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information about Fukushima published in English in Japanese media info publiée en anglais dans la presse japonaise

We all live in a very fragile world

November 11, 2012



Invaluable reference work on damage from March 11 disasters






PRELIMINARY RECONNAISSANCE REPORT OF THE 2011 TOHOKU-CHIHO TAIHEIYO-OKI EARTHQUAKE, edited by the Architectural Institute of Japan. Springer, 2012, 460 pp., $179 (hardcover)

The March 11, 2011, Great East Japan Earthquake was notable for the widespread damage caused by seismic activity, the tsunami devastation and the nuclear accident at Fukushima. This reference work, an English translation of the Architectural Institute of Japan's July 2011 report, deals with the first two issues, while acknowledging the difficulty of conducting the survey in areas near the nuclear power plant.

Geared toward professionals such as architects, engineers, geologists, other scientists and those dealing with seismic technology, the book is also accessible to the common, interested reader as roughly half the volume consists of photographs supplemented by graphs and charts.

Some of the most striking photographs include an image of a collapsed wood house with the roof intact in Osaki, Miyagi Prefecture; the damage to the exterior wall of an office building due to the damaged internal ceiling; and damage to the pile foundations of an apartment building in Sendai, causing it to lean slightly like the tower in Pisa, Italy.

One photo of collapsed ceiling panels in a Tohoku auditorium is followed by a mention that similar damage occurred in far-away areas such as Kanagawa Prefecture. For example, the Muza Kawasaki Symphony Hall was heavily damaged by the earthquake and is due to reopen only in April 2013.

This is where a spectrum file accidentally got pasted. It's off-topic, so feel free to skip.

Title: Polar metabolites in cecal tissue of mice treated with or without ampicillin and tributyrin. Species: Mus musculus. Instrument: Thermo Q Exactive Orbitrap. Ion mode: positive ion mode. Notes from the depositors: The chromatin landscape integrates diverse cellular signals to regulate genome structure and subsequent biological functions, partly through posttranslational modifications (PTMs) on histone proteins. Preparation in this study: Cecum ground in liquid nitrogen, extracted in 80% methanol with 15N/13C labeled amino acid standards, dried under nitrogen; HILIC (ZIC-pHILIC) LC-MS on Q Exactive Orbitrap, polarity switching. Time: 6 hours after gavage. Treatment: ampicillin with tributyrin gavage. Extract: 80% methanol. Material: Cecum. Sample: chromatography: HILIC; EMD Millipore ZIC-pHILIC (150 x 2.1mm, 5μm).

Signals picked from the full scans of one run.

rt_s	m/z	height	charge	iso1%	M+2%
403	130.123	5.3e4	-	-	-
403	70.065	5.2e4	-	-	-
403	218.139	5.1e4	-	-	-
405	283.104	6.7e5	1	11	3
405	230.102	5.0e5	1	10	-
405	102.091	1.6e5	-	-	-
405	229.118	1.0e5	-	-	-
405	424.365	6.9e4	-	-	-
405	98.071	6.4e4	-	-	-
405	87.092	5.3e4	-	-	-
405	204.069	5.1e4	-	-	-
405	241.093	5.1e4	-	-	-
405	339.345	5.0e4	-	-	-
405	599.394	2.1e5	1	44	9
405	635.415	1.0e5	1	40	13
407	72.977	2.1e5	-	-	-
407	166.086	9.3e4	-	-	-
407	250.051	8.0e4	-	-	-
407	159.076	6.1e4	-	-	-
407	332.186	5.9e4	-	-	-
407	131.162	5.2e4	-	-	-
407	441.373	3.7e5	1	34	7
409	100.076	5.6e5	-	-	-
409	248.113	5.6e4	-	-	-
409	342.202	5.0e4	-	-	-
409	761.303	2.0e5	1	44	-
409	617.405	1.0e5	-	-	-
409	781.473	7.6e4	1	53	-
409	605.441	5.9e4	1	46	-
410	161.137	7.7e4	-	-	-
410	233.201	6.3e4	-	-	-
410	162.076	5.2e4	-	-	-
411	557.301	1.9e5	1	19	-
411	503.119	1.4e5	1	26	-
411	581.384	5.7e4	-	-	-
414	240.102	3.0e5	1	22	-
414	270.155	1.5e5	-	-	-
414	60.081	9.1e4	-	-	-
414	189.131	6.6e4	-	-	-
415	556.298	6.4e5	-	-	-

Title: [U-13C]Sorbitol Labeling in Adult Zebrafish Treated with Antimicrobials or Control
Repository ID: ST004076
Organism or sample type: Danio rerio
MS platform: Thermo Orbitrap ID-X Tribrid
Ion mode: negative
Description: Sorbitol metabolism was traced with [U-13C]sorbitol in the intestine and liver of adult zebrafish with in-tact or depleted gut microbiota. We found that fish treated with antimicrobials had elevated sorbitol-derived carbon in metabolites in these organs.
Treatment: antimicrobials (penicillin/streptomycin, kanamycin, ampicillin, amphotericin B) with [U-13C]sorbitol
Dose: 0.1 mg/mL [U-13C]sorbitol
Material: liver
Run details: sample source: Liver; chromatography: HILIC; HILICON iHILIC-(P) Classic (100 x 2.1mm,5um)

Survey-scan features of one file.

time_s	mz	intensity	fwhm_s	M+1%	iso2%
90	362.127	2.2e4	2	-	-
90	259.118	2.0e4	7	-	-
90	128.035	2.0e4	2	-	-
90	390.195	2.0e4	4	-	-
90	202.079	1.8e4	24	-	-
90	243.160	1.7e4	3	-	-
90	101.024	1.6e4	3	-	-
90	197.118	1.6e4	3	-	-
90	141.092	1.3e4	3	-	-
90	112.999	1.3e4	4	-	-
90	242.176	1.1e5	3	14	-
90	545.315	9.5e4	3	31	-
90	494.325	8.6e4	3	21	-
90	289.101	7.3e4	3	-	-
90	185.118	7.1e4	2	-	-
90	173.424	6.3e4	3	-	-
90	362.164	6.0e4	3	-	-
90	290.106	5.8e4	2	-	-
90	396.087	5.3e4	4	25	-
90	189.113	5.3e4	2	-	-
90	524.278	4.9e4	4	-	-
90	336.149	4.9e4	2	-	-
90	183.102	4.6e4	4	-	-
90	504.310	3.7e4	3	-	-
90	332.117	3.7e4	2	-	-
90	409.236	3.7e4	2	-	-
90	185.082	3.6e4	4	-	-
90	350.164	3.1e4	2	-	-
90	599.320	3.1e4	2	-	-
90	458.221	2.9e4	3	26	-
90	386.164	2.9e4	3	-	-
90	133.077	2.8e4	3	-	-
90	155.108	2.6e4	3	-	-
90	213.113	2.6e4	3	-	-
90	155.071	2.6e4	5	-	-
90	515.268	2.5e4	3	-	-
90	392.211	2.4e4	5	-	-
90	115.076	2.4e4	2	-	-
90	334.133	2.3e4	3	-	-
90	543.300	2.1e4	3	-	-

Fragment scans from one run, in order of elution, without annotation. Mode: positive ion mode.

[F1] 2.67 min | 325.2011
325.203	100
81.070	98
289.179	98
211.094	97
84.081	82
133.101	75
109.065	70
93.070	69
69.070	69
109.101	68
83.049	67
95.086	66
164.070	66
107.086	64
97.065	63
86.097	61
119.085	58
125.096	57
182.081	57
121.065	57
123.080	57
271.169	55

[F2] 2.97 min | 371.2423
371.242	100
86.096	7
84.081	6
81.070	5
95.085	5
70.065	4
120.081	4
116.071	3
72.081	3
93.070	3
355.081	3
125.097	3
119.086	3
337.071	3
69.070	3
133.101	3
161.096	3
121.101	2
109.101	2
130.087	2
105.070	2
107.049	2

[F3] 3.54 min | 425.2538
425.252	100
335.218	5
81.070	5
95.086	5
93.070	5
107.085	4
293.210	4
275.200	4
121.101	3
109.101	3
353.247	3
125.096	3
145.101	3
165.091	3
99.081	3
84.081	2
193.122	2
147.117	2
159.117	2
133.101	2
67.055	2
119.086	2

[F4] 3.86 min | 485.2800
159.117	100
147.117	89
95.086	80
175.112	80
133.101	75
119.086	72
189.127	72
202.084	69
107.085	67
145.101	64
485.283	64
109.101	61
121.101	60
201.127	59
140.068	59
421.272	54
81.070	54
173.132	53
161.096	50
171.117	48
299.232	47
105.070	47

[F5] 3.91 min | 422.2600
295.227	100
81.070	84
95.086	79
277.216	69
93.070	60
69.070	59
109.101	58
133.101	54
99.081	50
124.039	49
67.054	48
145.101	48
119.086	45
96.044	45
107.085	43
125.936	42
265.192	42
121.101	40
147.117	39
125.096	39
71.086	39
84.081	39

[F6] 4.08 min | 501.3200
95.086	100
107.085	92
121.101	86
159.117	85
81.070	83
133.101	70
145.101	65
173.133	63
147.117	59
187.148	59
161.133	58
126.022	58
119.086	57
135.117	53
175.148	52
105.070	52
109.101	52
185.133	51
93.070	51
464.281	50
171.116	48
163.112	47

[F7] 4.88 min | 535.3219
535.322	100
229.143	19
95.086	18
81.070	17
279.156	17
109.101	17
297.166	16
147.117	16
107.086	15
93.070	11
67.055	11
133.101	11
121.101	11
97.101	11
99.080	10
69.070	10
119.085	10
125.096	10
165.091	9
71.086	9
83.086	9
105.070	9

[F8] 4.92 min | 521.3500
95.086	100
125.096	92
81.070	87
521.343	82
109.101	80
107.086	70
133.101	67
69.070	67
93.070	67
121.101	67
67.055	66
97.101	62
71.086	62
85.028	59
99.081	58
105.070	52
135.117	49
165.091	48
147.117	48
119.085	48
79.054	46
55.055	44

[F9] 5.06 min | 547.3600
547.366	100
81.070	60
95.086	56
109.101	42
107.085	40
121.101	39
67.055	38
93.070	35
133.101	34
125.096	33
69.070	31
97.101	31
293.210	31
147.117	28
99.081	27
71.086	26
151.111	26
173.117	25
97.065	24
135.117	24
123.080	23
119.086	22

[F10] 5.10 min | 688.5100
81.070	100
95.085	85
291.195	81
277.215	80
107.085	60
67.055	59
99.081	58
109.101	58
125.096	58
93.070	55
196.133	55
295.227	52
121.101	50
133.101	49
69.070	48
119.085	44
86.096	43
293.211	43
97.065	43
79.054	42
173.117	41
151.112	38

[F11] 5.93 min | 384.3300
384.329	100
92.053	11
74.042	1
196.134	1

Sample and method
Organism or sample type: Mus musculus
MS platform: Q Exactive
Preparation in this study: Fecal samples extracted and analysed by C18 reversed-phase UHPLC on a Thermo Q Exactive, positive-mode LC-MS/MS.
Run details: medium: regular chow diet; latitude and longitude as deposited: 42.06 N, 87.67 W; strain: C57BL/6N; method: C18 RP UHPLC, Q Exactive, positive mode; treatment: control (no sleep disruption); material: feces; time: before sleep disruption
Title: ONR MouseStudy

Other photographs reveal the tsunami damage, show how some architectural devices to deal with earthquakes responded to the vibrations, or illustrate specific construction issues, such as a section on reinforced hollow concrete masonry buildings showing two images from Sendai, one building without damage, the other partly collapsed.

Living and working near Tokyo Bay, the graphs on reclamation and liquefaction around the area were highly informative.

Divided into 11 chapters, the book covers all areas of specialized interest, with sections for timber buildings, steel buildings, various kinds of reinforced concrete buildings, nonstructural elements and damage to the soil and foundation. The two appendixes are invaluable for professionals as they contain formulas for seismic and tsunami wave force calculations and information about Japanese building codes.

Educational, impactful and comprehensive, the book is a necessary addition to the professional's bookshelf. For others, it would be a suitable reference work to look through at a library to gain some knowledge of how fragile the constructed world we live in is in the face of nature.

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